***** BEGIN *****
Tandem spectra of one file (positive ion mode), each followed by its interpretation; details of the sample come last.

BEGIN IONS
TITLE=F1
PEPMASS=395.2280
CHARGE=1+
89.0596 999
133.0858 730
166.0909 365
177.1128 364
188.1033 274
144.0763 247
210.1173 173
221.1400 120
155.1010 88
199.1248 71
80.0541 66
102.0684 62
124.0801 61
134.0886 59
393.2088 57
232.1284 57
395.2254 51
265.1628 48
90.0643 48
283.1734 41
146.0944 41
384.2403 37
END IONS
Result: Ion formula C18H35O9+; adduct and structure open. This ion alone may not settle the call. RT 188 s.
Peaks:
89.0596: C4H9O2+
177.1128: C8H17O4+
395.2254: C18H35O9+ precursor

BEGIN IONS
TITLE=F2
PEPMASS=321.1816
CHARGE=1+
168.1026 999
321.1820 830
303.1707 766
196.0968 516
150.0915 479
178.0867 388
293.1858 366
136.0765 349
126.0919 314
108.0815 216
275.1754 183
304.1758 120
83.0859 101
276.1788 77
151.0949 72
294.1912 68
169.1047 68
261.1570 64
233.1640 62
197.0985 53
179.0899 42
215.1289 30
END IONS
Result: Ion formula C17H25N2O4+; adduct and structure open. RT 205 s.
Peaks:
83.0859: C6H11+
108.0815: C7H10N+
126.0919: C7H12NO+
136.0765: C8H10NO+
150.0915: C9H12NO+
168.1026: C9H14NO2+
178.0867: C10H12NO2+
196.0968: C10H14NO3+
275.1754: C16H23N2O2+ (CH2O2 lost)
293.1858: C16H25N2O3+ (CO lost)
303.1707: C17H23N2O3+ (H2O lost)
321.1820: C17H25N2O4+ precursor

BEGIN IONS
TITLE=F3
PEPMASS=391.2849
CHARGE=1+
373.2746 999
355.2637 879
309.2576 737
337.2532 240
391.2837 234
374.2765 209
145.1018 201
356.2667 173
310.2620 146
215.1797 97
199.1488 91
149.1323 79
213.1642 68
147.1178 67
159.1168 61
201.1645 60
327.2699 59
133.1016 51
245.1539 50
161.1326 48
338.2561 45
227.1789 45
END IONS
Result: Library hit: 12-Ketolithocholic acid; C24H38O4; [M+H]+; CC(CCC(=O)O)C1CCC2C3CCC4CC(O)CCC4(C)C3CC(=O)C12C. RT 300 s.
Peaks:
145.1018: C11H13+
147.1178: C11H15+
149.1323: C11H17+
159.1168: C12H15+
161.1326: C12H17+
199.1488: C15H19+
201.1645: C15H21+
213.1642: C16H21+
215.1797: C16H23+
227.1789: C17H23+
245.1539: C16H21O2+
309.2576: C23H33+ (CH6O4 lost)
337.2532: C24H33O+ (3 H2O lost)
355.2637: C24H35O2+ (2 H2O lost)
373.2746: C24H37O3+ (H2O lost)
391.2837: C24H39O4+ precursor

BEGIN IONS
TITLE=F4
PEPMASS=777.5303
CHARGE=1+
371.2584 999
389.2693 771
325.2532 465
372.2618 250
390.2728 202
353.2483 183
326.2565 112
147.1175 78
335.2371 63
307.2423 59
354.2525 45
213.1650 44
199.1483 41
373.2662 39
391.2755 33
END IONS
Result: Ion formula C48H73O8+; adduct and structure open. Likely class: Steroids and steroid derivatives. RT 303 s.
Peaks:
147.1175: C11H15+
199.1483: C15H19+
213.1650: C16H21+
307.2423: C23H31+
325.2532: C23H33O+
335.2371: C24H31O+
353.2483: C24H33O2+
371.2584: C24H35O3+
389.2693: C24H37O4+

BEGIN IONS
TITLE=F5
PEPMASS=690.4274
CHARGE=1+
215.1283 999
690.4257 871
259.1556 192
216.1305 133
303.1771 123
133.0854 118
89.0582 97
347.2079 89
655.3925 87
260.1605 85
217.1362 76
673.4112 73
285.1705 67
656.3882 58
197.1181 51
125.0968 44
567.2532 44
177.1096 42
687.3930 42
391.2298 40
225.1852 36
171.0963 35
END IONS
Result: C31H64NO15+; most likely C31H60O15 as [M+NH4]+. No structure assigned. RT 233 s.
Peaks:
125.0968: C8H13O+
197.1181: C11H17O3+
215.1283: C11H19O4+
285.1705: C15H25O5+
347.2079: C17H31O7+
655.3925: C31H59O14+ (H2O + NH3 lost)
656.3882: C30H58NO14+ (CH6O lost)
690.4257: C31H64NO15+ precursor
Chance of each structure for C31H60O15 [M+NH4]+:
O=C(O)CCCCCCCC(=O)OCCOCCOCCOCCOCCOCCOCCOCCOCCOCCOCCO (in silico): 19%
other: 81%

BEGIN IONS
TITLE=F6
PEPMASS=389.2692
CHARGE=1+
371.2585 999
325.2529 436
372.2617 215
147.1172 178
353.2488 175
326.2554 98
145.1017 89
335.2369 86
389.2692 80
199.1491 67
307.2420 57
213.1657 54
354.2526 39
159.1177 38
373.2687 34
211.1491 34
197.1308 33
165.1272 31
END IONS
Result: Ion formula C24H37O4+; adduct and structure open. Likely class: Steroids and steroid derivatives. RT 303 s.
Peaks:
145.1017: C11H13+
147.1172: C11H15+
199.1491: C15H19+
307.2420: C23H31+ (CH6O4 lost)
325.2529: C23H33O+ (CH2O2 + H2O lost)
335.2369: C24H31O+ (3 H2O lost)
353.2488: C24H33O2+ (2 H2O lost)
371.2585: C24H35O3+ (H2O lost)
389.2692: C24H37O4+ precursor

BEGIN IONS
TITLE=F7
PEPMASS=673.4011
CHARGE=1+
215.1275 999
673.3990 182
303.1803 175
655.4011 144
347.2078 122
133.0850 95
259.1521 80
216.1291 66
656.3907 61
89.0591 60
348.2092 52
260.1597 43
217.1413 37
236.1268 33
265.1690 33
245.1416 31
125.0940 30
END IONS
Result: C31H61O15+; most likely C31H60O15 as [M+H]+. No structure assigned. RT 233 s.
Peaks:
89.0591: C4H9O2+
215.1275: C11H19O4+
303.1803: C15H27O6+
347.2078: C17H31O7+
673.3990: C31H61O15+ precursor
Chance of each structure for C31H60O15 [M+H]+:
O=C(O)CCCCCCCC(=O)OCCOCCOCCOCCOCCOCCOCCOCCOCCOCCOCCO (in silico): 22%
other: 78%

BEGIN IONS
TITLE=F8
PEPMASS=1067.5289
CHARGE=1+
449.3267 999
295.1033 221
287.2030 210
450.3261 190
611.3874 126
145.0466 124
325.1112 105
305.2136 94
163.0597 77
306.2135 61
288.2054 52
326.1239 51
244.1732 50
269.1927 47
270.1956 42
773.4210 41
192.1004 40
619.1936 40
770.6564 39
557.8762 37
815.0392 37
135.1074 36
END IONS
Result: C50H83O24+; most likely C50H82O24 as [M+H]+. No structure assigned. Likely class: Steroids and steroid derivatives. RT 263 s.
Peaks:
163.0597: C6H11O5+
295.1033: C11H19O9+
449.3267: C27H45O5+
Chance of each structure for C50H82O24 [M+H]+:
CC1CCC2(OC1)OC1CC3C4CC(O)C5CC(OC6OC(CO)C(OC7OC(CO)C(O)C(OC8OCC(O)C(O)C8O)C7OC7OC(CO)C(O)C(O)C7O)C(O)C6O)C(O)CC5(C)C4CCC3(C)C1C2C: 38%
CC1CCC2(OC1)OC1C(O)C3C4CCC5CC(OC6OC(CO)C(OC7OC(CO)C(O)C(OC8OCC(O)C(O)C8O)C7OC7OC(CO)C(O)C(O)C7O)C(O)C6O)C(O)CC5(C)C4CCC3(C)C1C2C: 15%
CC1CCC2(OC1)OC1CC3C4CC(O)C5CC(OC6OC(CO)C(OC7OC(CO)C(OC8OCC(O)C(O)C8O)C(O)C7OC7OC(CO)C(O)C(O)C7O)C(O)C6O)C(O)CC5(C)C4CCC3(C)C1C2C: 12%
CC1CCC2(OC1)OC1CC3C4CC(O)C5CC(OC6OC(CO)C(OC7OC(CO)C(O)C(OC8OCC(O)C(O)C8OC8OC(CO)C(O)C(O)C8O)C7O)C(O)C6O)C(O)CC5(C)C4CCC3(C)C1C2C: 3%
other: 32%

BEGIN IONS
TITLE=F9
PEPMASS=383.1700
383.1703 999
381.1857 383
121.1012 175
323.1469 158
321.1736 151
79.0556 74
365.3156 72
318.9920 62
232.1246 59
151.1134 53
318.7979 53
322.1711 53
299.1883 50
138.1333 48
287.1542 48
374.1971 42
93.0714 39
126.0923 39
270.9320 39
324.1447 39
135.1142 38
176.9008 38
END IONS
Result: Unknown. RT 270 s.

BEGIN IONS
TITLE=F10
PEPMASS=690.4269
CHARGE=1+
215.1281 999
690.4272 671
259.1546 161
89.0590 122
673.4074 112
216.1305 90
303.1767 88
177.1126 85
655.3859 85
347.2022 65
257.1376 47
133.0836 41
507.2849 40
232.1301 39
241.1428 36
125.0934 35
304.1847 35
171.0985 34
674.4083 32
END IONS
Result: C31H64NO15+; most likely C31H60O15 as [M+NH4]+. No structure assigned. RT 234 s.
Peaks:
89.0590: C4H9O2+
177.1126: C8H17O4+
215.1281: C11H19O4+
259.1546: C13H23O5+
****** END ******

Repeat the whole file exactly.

Tandem spectra of one file (positive ion mode), each followed by its interpretation; details of the sample come last.

BEGIN IONS
TITLE=F1
PEPMASS=395.2280
CHARGE=1+
89.0596 999
133.0858 730
166.0909 365
177.1128 364
188.1033 274
144.0763 247
210.1173 173
221.1400 120
155.1010 88
199.1248 71
80.0541 66
102.0684 62
124.0801 61
134.0886 59
393.2088 57
232.1284 57
395.2254 51
265.1628 48
90.0643 48
283.1734 41
146.0944 41
384.2403 37
END IONS
Result: Ion formula C18H35O9+; adduct and structure open. This ion alone may not settle the call. RT 188 s.
Peaks:
89.0596: C4H9O2+
177.1128: C8H17O4+
395.2254: C18H35O9+ precursor

BEGIN IONS
TITLE=F2
PEPMASS=321.1816
CHARGE=1+
168.1026 999
321.1820 830
303.1707 766
196.0968 516
150.0915 479
178.0867 388
293.1858 366
136.0765 349
126.0919 314
108.0815 216
275.1754 183
304.1758 120
83.0859 101
276.1788 77
151.0949 72
294.1912 68
169.1047 68
261.1570 64
233.1640 62
197.0985 53
179.0899 42
215.1289 30
END IONS
Result: Ion formula C17H25N2O4+; adduct and structure open. RT 205 s.
Peaks:
83.0859: C6H11+
108.0815: C7H10N+
126.0919: C7H12NO+
136.0765: C8H10NO+
150.0915: C9H12NO+
168.1026: C9H14NO2+
178.0867: C10H12NO2+
196.0968: C10H14NO3+
275.1754: C16H23N2O2+ (CH2O2 lost)
293.1858: C16H25N2O3+ (CO lost)
303.1707: C17H23N2O3+ (H2O lost)
321.1820: C17H25N2O4+ precursor

BEGIN IONS
TITLE=F3
PEPMASS=391.2849
CHARGE=1+
373.2746 999
355.2637 879
309.2576 737
337.2532 240
391.2837 234
374.2765 209
145.1018 201
356.2667 173
310.2620 146
215.1797 97
199.1488 91
149.1323 79
213.1642 68
147.1178 67
159.1168 61
201.1645 60
327.2699 59
133.1016 51
245.1539 50
161.1326 48
338.2561 45
227.1789 45
END IONS
Result: Library hit: 12-Ketolithocholic acid; C24H38O4; [M+H]+; CC(CCC(=O)O)C1CCC2C3CCC4CC(O)CCC4(C)C3CC(=O)C12C. RT 300 s.
Peaks:
145.1018: C11H13+
147.1178: C11H15+
149.1323: C11H17+
159.1168: C12H15+
161.1326: C12H17+
199.1488: C15H19+
201.1645: C15H21+
213.1642: C16H21+
215.1797: C16H23+
227.1789: C17H23+
245.1539: C16H21O2+
309.2576: C23H33+ (CH6O4 lost)
337.2532: C24H33O+ (3 H2O lost)
355.2637: C24H35O2+ (2 H2O lost)
373.2746: C24H37O3+ (H2O lost)
391.2837: C24H39O4+ precursor

BEGIN IONS
TITLE=F4
PEPMASS=777.5303
CHARGE=1+
371.2584 999
389.2693 771
325.2532 465
372.2618 250
390.2728 202
353.2483 183
326.2565 112
147.1175 78
335.2371 63
307.2423 59
354.2525 45
213.1650 44
199.1483 41
373.2662 39
391.2755 33
END IONS
Result: Ion formula C48H73O8+; adduct and structure open. Likely class: Steroids and steroid derivatives. RT 303 s.
Peaks:
147.1175: C11H15+
199.1483: C15H19+
213.1650: C16H21+
307.2423: C23H31+
325.2532: C23H33O+
335.2371: C24H31O+
353.2483: C24H33O2+
371.2584: C24H35O3+
389.2693: C24H37O4+

BEGIN IONS
TITLE=F5
PEPMASS=690.4274
CHARGE=1+
215.1283 999
690.4257 871
259.1556 192
216.1305 133
303.1771 123
133.0854 118
89.0582 97
347.2079 89
655.3925 87
260.1605 85
217.1362 76
673.4112 73
285.1705 67
656.3882 58
197.1181 51
125.0968 44
567.2532 44
177.1096 42
687.3930 42
391.2298 40
225.1852 36
171.0963 35
END IONS
Result: C31H64NO15+; most likely C31H60O15 as [M+NH4]+. No structure assigned. RT 233 s.
Peaks:
125.0968: C8H13O+
197.1181: C11H17O3+
215.1283: C11H19O4+
285.1705: C15H25O5+
347.2079: C17H31O7+
655.3925: C31H59O14+ (H2O + NH3 lost)
656.3882: C30H58NO14+ (CH6O lost)
690.4257: C31H64NO15+ precursor
Chance of each structure for C31H60O15 [M+NH4]+:
O=C(O)CCCCCCCC(=O)OCCOCCOCCOCCOCCOCCOCCOCCOCCOCCOCCO (in silico): 19%
other: 81%

BEGIN IONS
TITLE=F6
PEPMASS=389.2692
CHARGE=1+
371.2585 999
325.2529 436
372.2617 215
147.1172 178
353.2488 175
326.2554 98
145.1017 89
335.2369 86
389.2692 80
199.1491 67
307.2420 57
213.1657 54
354.2526 39
159.1177 38
373.2687 34
211.1491 34
197.1308 33
165.1272 31
END IONS
Result: Ion formula C24H37O4+; adduct and structure open. Likely class: Steroids and steroid derivatives. RT 303 s.
Peaks:
145.1017: C11H13+
147.1172: C11H15+
199.1491: C15H19+
307.2420: C23H31+ (CH6O4 lost)
325.2529: C23H33O+ (CH2O2 + H2O lost)
335.2369: C24H31O+ (3 H2O lost)
353.2488: C24H33O2+ (2 H2O lost)
371.2585: C24H35O3+ (H2O lost)
389.2692: C24H37O4+ precursor

BEGIN IONS
TITLE=F7
PEPMASS=673.4011
CHARGE=1+
215.1275 999
673.3990 182
303.1803 175
655.4011 144
347.2078 122
133.0850 95
259.1521 80
216.1291 66
656.3907 61
89.0591 60
348.2092 52
260.1597 43
217.1413 37
236.1268 33
265.1690 33
245.1416 31
125.0940 30
END IONS
Result: C31H61O15+; most likely C31H60O15 as [M+H]+. No structure assigned. RT 233 s.
Peaks:
89.0591: C4H9O2+
215.1275: C11H19O4+
303.1803: C15H27O6+
347.2078: C17H31O7+
673.3990: C31H61O15+ precursor
Chance of each structure for C31H60O15 [M+H]+:
O=C(O)CCCCCCCC(=O)OCCOCCOCCOCCOCCOCCOCCOCCOCCOCCOCCO (in silico): 22%
other: 78%

BEGIN IONS
TITLE=F8
PEPMASS=1067.5289
CHARGE=1+
449.3267 999
295.1033 221
287.2030 210
450.3261 190
611.3874 126
145.0466 124
325.1112 105
305.2136 94
163.0597 77
306.2135 61
288.2054 52
326.1239 51
244.1732 50
269.1927 47
270.1956 42
773.4210 41
192.1004 40
619.1936 40
770.6564 39
557.8762 37
815.0392 37
135.1074 36
END IONS
Result: C50H83O24+; most likely C50H82O24 as [M+H]+. No structure assigned. Likely class: Steroids and steroid derivatives. RT 263 s.
Peaks:
163.0597: C6H11O5+
295.1033: C11H19O9+
449.3267: C27H45O5+
Chance of each structure for C50H82O24 [M+H]+:
CC1CCC2(OC1)OC1CC3C4CC(O)C5CC(OC6OC(CO)C(OC7OC(CO)C(O)C(OC8OCC(O)C(O)C8O)C7OC7OC(CO)C(O)C(O)C7O)C(O)C6O)C(O)CC5(C)C4CCC3(C)C1C2C: 38%
CC1CCC2(OC1)OC1C(O)C3C4CCC5CC(OC6OC(CO)C(OC7OC(CO)C(O)C(OC8OCC(O)C(O)C8O)C7OC7OC(CO)C(O)C(O)C7O)C(O)C6O)C(O)CC5(C)C4CCC3(C)C1C2C: 15%
CC1CCC2(OC1)OC1CC3C4CC(O)C5CC(OC6OC(CO)C(OC7OC(CO)C(OC8OCC(O)C(O)C8O)C(O)C7OC7OC(CO)C(O)C(O)C7O)C(O)C6O)C(O)CC5(C)C4CCC3(C)C1C2C: 12%
CC1CCC2(OC1)OC1CC3C4CC(O)C5CC(OC6OC(CO)C(OC7OC(CO)C(O)C(OC8OCC(O)C(O)C8OC8OC(CO)C(O)C(O)C8O)C7O)C(O)C6O)C(O)CC5(C)C4CCC3(C)C1C2C: 3%
other: 32%

BEGIN IONS
TITLE=F9
PEPMASS=383.1700
383.1703 999
381.1857 383
121.1012 175
323.1469 158
321.1736 151
79.0556 74
365.3156 72
318.9920 62
232.1246 59
151.1134 53
318.7979 53
322.1711 53
299.1883 50
138.1333 48
287.1542 48
374.1971 42
93.0714 39
126.0923 39
270.9320 39
324.1447 39
135.1142 38
176.9008 38
END IONS
Result: Unknown. RT 270 s.

BEGIN IONS
TITLE=F10
PEPMASS=690.4269
CHARGE=1+
215.1281 999
690.4272 671
259.1546 161
89.0590 122
673.4074 112
216.1305 90
303.1767 88
177.1126 85
655.3859 85
347.2022 65
257.1376 47
133.0836 41
507.2849 40
232.1301 39
241.1428 36
125.0934 35
304.1847 35
171.0985 34
674.4083 32
END IONS
Result: C31H64NO15+; most likely C31H60O15 as [M+NH4]+. No structure assigned. RT 234 s.
Peaks:
89.0590: C4H9O2+
177.1126: C8H17O4+
215.1281: C11H19O4+
259.1546: C13H23O5+